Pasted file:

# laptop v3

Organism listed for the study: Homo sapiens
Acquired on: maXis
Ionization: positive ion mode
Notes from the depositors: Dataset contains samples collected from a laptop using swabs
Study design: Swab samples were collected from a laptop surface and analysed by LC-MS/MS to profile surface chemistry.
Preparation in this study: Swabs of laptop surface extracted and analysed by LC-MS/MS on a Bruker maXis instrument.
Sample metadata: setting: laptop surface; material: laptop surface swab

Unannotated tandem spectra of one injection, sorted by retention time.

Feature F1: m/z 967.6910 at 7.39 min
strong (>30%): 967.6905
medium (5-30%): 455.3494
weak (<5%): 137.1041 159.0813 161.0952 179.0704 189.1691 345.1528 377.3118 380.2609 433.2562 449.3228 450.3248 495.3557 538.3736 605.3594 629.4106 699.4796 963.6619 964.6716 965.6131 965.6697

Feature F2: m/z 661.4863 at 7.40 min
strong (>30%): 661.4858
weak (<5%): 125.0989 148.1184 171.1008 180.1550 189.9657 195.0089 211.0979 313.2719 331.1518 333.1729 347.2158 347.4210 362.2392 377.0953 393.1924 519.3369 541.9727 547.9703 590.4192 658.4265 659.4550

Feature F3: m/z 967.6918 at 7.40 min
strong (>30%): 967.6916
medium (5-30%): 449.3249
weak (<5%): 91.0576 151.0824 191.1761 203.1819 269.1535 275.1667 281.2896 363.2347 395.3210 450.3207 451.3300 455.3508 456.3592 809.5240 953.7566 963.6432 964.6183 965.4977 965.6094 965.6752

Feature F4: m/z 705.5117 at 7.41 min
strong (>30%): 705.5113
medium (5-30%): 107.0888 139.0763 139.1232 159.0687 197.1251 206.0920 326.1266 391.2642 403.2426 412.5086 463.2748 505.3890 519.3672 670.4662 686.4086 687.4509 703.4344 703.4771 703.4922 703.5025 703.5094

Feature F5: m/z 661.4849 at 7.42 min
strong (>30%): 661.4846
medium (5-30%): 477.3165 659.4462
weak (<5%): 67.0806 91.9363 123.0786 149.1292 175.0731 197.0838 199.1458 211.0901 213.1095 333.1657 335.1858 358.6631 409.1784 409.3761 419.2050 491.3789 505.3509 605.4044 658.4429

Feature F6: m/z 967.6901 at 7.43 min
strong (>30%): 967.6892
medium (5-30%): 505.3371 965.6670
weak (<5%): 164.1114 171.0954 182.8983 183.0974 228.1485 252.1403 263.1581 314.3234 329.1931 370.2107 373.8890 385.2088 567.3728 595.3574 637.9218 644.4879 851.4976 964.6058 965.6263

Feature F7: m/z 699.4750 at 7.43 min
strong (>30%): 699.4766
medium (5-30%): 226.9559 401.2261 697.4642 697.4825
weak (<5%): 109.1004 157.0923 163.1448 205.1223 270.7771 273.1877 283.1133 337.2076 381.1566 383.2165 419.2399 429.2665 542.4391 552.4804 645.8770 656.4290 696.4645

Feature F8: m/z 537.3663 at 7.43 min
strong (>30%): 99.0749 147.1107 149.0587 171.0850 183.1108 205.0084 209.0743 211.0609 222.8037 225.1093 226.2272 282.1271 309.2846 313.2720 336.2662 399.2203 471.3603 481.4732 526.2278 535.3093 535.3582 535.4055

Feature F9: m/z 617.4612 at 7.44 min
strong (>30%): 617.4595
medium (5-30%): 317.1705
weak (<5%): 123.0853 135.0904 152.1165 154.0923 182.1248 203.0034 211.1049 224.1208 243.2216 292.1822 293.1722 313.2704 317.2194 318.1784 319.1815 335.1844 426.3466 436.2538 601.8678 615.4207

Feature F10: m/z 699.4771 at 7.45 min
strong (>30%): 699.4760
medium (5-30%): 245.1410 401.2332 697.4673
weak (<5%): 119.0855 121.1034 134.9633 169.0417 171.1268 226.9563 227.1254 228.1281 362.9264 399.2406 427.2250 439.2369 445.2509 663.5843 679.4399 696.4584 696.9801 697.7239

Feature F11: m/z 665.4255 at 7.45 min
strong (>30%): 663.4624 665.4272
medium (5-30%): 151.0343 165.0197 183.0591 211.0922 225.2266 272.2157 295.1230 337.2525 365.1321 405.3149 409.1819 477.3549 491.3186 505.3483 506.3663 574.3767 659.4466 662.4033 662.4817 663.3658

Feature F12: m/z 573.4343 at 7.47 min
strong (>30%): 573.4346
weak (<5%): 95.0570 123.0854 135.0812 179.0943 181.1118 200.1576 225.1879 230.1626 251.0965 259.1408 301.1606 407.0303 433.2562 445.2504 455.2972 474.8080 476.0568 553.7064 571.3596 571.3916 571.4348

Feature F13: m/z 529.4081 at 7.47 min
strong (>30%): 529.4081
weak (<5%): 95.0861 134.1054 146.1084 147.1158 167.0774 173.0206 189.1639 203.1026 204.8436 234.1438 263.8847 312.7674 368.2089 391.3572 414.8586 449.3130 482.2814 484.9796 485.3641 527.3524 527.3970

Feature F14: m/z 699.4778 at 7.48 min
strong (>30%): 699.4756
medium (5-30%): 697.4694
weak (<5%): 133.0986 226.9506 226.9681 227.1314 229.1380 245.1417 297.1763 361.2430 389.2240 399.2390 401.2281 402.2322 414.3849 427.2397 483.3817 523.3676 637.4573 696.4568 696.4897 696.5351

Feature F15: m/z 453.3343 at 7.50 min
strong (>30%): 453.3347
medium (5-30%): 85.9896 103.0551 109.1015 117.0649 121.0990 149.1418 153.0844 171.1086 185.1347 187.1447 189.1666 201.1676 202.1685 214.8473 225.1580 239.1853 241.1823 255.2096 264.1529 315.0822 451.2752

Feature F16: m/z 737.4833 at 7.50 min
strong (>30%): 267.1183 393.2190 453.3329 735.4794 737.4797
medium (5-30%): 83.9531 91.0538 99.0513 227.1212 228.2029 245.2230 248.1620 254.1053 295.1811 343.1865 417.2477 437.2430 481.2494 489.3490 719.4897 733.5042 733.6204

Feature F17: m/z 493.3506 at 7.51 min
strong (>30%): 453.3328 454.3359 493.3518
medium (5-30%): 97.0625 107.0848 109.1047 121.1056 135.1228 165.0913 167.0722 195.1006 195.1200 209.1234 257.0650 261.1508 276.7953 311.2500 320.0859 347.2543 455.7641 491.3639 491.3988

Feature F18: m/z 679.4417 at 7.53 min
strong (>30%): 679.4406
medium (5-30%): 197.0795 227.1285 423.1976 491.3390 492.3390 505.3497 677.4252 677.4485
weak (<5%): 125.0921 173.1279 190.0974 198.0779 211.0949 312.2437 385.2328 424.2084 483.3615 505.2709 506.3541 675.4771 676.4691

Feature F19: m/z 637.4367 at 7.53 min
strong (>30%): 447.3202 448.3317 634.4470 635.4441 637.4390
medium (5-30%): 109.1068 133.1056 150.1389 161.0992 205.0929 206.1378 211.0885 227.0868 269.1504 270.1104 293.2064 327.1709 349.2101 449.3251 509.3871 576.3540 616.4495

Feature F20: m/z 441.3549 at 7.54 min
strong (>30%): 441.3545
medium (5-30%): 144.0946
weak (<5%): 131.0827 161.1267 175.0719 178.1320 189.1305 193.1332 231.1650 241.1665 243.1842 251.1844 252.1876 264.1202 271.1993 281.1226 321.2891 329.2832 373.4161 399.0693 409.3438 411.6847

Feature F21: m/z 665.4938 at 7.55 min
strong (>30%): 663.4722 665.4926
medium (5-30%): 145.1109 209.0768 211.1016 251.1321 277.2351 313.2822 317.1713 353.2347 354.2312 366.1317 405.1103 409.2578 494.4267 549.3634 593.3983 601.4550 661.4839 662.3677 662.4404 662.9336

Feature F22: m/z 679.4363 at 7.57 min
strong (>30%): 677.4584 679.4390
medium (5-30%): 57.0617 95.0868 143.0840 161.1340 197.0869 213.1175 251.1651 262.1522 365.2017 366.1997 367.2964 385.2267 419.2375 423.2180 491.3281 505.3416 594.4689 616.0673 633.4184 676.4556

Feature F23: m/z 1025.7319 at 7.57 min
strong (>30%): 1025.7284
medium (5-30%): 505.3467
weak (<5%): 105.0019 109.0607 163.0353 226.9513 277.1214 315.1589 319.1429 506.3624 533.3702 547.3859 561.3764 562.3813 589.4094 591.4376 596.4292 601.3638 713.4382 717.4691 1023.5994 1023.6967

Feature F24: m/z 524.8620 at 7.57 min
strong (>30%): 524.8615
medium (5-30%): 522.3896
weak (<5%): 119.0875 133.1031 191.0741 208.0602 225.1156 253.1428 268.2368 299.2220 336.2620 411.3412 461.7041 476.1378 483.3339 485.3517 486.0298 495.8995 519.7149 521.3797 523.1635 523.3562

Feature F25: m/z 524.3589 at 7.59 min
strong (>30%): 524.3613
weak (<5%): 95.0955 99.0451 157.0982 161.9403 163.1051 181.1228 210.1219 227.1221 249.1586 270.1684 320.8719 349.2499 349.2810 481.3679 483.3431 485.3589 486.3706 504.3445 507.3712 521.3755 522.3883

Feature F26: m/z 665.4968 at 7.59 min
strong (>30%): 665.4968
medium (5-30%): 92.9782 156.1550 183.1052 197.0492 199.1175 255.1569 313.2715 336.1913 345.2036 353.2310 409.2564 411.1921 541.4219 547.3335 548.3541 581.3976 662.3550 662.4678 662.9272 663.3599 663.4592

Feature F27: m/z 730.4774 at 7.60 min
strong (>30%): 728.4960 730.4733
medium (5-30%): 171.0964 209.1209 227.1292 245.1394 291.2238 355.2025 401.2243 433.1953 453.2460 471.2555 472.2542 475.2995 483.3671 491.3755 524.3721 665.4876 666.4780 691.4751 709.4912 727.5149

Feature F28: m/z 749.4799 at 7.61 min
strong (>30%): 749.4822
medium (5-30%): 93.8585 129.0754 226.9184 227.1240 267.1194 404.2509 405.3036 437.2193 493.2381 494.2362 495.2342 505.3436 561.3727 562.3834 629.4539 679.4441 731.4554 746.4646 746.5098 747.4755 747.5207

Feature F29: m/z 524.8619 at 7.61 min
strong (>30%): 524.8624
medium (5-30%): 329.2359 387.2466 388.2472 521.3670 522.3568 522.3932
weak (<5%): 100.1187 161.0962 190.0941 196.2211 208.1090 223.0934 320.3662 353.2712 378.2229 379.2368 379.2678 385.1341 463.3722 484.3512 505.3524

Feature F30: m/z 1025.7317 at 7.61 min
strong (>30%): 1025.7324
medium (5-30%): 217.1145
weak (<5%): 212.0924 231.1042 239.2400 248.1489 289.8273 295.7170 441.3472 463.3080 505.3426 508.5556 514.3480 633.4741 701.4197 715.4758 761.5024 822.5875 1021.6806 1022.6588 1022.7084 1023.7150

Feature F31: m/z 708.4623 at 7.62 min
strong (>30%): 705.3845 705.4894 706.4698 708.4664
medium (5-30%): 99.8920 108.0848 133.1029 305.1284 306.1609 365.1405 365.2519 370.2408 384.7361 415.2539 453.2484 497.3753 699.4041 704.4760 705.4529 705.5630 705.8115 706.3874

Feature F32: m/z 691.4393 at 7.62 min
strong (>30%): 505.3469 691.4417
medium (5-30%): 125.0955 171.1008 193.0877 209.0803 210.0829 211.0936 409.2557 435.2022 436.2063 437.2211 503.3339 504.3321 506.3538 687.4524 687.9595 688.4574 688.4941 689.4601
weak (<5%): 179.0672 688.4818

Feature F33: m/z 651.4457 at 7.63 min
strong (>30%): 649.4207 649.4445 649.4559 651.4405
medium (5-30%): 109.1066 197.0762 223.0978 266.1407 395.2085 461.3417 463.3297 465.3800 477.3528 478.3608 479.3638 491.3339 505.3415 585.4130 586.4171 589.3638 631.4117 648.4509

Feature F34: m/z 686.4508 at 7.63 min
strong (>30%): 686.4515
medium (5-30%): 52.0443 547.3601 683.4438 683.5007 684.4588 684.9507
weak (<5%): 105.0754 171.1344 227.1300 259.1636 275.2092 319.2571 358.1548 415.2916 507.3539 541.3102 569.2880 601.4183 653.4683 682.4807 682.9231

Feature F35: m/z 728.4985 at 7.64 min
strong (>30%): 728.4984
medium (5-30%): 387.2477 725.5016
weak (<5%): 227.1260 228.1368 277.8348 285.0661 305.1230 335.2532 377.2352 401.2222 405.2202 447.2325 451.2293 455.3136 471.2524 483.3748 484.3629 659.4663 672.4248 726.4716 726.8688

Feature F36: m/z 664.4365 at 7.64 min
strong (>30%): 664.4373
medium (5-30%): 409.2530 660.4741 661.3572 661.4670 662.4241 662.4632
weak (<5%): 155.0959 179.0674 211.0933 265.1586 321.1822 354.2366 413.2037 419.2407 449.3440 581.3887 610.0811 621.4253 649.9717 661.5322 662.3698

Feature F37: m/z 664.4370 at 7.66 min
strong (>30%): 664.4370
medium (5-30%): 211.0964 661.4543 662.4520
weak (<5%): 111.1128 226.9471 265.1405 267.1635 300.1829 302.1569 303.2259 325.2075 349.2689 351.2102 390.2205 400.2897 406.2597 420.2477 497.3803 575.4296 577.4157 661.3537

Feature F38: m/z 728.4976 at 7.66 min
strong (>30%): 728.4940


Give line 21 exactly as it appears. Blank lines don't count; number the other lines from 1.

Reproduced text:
Feature F4: m/z 705.5117 at 7.41 min